Next, comes Goldie Fiasco, an apparently “drunk” knife thrower that invites a hapless man called Dave from the audience to be her target. He looks nervous as she asks him to don a sparkly shirt and stand, blindfolded for our entertainment. She chucks spoons, and then very sharp knives at him – both successfully and scarily, unsuccessfully. Some land clumsily, to the floor, but luckily he remains intact for the act’s close. It might not be as flawless as some of the other circus acts, but it makes your heart race – not least because you fear that she might fail.

There's young perfromers too. A trio of 15 year old girls have travelled from Cornish circus school, Cirque Hen to perform on the Big Top stage. They aren't quite at a professional standard yet, but they'll be there tomorrow. It takes strength, practice and dedication to perform as rope performers. They take it in turns to hurl themselves up and down, oh so focused, for our entertainment.

But it is the risqué Cirque du Vulgar that really amaze me. Onstage in minimal clothing leather, and with props galore, this steamy act is strictly aimed at adults. Mixing circus with burlesque the performers contort their bodies to audience’s shock and delight. It is quite the sight to end the evening’s festivities.

On Sunday, I manage to sneak away from my long stint at the Pyramid Stage to catch a couple of theatre acts. Mat Ricardo, a marvellous magician and comedian is a highlight. Performing with knowing side-eyes and a sense of mischief, he performs the standard remove a table cloth magic with a wowing difference. He’s met with sharp intakes of breath, each time he does a new trick with expertise.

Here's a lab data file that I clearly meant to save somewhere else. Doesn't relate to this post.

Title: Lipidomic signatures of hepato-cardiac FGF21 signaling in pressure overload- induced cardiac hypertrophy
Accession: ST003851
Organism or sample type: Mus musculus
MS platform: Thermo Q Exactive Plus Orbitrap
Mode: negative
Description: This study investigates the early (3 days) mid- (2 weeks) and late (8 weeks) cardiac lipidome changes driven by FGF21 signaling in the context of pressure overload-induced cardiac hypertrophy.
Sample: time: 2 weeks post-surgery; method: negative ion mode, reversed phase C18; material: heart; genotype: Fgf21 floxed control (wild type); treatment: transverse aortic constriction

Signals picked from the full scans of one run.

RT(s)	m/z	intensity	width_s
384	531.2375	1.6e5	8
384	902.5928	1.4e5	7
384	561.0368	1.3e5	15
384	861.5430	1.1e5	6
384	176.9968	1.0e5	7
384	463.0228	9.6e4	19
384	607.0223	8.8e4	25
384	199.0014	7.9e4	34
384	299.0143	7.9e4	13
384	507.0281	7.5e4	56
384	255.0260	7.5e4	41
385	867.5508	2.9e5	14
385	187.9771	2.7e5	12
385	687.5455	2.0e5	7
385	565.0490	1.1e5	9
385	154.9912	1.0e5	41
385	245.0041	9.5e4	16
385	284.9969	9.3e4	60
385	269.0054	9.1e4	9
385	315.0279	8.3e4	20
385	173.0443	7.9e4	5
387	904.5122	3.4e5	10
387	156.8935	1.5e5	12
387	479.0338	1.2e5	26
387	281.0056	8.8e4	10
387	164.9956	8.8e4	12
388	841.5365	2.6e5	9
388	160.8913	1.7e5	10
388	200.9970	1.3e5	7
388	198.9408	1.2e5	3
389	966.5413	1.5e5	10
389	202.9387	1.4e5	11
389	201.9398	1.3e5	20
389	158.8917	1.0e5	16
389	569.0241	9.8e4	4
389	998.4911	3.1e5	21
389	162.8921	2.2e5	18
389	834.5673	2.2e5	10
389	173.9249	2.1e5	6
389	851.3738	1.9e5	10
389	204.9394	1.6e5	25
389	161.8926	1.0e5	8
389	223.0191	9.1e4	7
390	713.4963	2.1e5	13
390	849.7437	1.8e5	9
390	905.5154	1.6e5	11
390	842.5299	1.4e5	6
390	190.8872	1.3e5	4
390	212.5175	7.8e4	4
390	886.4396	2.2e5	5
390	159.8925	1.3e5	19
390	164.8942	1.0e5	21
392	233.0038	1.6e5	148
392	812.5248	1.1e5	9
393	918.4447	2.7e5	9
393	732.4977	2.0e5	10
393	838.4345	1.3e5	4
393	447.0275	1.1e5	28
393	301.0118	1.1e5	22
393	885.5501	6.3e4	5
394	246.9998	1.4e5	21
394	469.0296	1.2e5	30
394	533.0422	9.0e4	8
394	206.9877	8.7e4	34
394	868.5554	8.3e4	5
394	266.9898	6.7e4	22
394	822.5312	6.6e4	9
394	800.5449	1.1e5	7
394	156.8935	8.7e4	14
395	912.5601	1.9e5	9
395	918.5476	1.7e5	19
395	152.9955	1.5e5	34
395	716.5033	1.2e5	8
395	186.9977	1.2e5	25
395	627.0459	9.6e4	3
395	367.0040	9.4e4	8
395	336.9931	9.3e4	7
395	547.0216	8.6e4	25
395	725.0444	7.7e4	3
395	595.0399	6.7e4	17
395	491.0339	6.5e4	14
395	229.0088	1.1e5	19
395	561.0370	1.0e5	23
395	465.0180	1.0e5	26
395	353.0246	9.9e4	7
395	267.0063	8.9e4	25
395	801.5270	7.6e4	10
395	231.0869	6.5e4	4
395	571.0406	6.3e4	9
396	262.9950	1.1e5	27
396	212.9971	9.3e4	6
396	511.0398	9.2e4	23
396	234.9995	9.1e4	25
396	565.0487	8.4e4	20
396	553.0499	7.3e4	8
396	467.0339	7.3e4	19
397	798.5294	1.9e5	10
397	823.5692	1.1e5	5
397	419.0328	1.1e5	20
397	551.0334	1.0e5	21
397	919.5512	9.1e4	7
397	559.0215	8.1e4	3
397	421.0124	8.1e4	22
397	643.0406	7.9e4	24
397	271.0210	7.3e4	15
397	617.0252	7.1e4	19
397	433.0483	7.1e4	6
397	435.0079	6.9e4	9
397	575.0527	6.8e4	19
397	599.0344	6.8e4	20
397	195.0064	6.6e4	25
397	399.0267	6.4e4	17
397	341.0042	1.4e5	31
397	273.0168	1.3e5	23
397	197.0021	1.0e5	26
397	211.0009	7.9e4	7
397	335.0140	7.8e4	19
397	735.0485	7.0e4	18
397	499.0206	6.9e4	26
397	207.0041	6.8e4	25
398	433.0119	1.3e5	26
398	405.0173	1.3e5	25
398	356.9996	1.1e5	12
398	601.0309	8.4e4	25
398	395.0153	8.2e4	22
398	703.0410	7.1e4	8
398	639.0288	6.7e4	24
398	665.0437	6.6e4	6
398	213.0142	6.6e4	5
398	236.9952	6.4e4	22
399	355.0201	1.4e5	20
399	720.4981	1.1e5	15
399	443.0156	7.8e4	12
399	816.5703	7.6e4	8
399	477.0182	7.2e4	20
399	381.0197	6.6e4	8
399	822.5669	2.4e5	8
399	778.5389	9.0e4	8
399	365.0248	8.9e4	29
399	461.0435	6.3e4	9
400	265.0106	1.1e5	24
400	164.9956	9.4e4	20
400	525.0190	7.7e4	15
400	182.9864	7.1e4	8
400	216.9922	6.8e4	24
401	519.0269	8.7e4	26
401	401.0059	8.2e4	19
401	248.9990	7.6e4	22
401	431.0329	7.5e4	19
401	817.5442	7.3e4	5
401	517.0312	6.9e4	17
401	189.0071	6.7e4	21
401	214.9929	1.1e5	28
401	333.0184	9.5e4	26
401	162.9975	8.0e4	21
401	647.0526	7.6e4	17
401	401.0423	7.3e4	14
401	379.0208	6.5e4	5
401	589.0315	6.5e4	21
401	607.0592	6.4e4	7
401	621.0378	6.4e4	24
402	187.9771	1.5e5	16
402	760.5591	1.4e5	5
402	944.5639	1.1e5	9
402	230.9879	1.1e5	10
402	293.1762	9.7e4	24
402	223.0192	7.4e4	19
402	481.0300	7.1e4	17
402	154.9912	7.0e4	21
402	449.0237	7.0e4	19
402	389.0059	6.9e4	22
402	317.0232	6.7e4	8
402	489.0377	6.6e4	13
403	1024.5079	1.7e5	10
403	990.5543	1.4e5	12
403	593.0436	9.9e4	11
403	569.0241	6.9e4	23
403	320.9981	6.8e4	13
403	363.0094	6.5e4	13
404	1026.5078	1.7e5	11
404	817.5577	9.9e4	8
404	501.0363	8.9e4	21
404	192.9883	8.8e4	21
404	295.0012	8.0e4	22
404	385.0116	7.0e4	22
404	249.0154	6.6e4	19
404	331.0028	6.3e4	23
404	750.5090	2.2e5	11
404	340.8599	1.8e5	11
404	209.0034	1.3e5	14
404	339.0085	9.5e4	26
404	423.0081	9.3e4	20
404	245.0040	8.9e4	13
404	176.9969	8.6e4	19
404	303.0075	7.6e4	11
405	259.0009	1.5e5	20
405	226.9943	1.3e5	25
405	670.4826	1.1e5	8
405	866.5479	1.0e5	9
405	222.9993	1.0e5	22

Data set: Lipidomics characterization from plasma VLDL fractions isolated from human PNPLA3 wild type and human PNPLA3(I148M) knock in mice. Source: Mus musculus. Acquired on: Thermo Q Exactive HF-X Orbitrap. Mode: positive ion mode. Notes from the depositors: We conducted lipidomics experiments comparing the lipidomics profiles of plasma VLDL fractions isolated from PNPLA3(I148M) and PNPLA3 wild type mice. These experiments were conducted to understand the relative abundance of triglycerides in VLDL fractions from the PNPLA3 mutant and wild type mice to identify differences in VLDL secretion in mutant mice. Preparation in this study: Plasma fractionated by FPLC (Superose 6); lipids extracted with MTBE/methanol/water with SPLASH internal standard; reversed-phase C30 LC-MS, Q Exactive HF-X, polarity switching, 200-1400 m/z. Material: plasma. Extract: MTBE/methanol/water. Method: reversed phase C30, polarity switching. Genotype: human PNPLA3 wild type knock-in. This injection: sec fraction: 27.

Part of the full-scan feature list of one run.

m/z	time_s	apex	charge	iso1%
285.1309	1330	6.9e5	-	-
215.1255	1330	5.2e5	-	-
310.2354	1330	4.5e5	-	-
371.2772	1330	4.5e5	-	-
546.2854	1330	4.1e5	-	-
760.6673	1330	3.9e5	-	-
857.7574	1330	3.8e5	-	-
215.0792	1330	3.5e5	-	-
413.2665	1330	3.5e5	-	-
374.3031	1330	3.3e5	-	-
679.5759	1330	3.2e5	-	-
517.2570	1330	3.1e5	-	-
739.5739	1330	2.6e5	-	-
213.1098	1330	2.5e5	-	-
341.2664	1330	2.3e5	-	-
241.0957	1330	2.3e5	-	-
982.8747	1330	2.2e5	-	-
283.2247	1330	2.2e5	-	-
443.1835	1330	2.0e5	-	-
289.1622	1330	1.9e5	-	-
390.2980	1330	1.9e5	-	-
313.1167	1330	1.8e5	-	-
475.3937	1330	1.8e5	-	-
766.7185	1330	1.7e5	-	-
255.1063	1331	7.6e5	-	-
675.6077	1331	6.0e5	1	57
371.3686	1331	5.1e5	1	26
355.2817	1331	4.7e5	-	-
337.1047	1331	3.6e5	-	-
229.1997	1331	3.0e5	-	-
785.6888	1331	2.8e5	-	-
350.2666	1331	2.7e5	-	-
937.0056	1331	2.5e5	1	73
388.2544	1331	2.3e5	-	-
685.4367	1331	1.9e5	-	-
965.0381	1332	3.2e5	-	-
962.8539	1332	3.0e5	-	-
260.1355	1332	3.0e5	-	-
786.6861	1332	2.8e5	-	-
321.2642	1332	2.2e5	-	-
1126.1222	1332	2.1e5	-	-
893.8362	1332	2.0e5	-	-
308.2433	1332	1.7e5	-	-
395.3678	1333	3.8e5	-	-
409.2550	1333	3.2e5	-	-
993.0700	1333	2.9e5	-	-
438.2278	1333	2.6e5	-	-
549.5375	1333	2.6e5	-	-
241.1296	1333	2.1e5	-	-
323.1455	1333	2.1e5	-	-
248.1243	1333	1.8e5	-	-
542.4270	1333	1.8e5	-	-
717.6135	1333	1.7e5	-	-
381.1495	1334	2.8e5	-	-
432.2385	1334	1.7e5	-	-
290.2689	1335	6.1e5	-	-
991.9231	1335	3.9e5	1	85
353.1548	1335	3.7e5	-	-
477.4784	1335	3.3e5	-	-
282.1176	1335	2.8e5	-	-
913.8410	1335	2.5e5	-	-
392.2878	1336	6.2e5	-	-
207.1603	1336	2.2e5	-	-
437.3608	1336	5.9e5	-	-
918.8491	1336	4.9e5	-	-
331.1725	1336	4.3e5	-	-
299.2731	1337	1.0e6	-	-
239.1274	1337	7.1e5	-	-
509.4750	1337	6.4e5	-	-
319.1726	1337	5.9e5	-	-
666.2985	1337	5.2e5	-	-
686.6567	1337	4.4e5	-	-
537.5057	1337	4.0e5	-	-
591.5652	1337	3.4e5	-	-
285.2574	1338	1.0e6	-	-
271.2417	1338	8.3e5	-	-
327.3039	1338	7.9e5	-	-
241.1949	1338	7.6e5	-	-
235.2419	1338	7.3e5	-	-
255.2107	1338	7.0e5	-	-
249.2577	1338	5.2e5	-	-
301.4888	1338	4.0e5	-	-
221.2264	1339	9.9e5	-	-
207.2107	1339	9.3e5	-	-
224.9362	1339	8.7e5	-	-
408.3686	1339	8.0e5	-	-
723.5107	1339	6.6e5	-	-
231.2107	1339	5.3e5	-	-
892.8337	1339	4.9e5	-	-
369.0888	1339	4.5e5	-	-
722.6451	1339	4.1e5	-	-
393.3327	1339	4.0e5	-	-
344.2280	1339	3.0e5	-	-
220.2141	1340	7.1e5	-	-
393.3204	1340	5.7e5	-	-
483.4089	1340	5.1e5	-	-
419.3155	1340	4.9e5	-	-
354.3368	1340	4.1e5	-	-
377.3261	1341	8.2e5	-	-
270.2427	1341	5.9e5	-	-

Finally, I catch a glimpse of Katie Ailes, this year’s Poet in Residence at the festival. Before arriving she wrote a poem about this being her first year at Glastonbury. To hear her perform it live – with so many others she’s written is genuinely moving. She speaks in rhyme of the festival’s scale, nightlife and confusion; her poems managing to capture the essence of our surroundings fiercely. It is a generous last offering from Glastonbury’s array of performance delights.

Amidst all the madness there’s so much I wish I saw but didn’t. I planned to catch the amazing Travis Alabanza and Hot Brown Honey that I loved so much when I saw them in Manchester a few years ago. I wanted to journey through a door that read 'Otherworld' which only opened past 10:30 at night. But, with Glastonbury, that is just the way it goes. There’s always something you’re one step away from, that you want to come back next year to find. It is a condundrum, a hysteria - it leaves you full but desperate for another taste.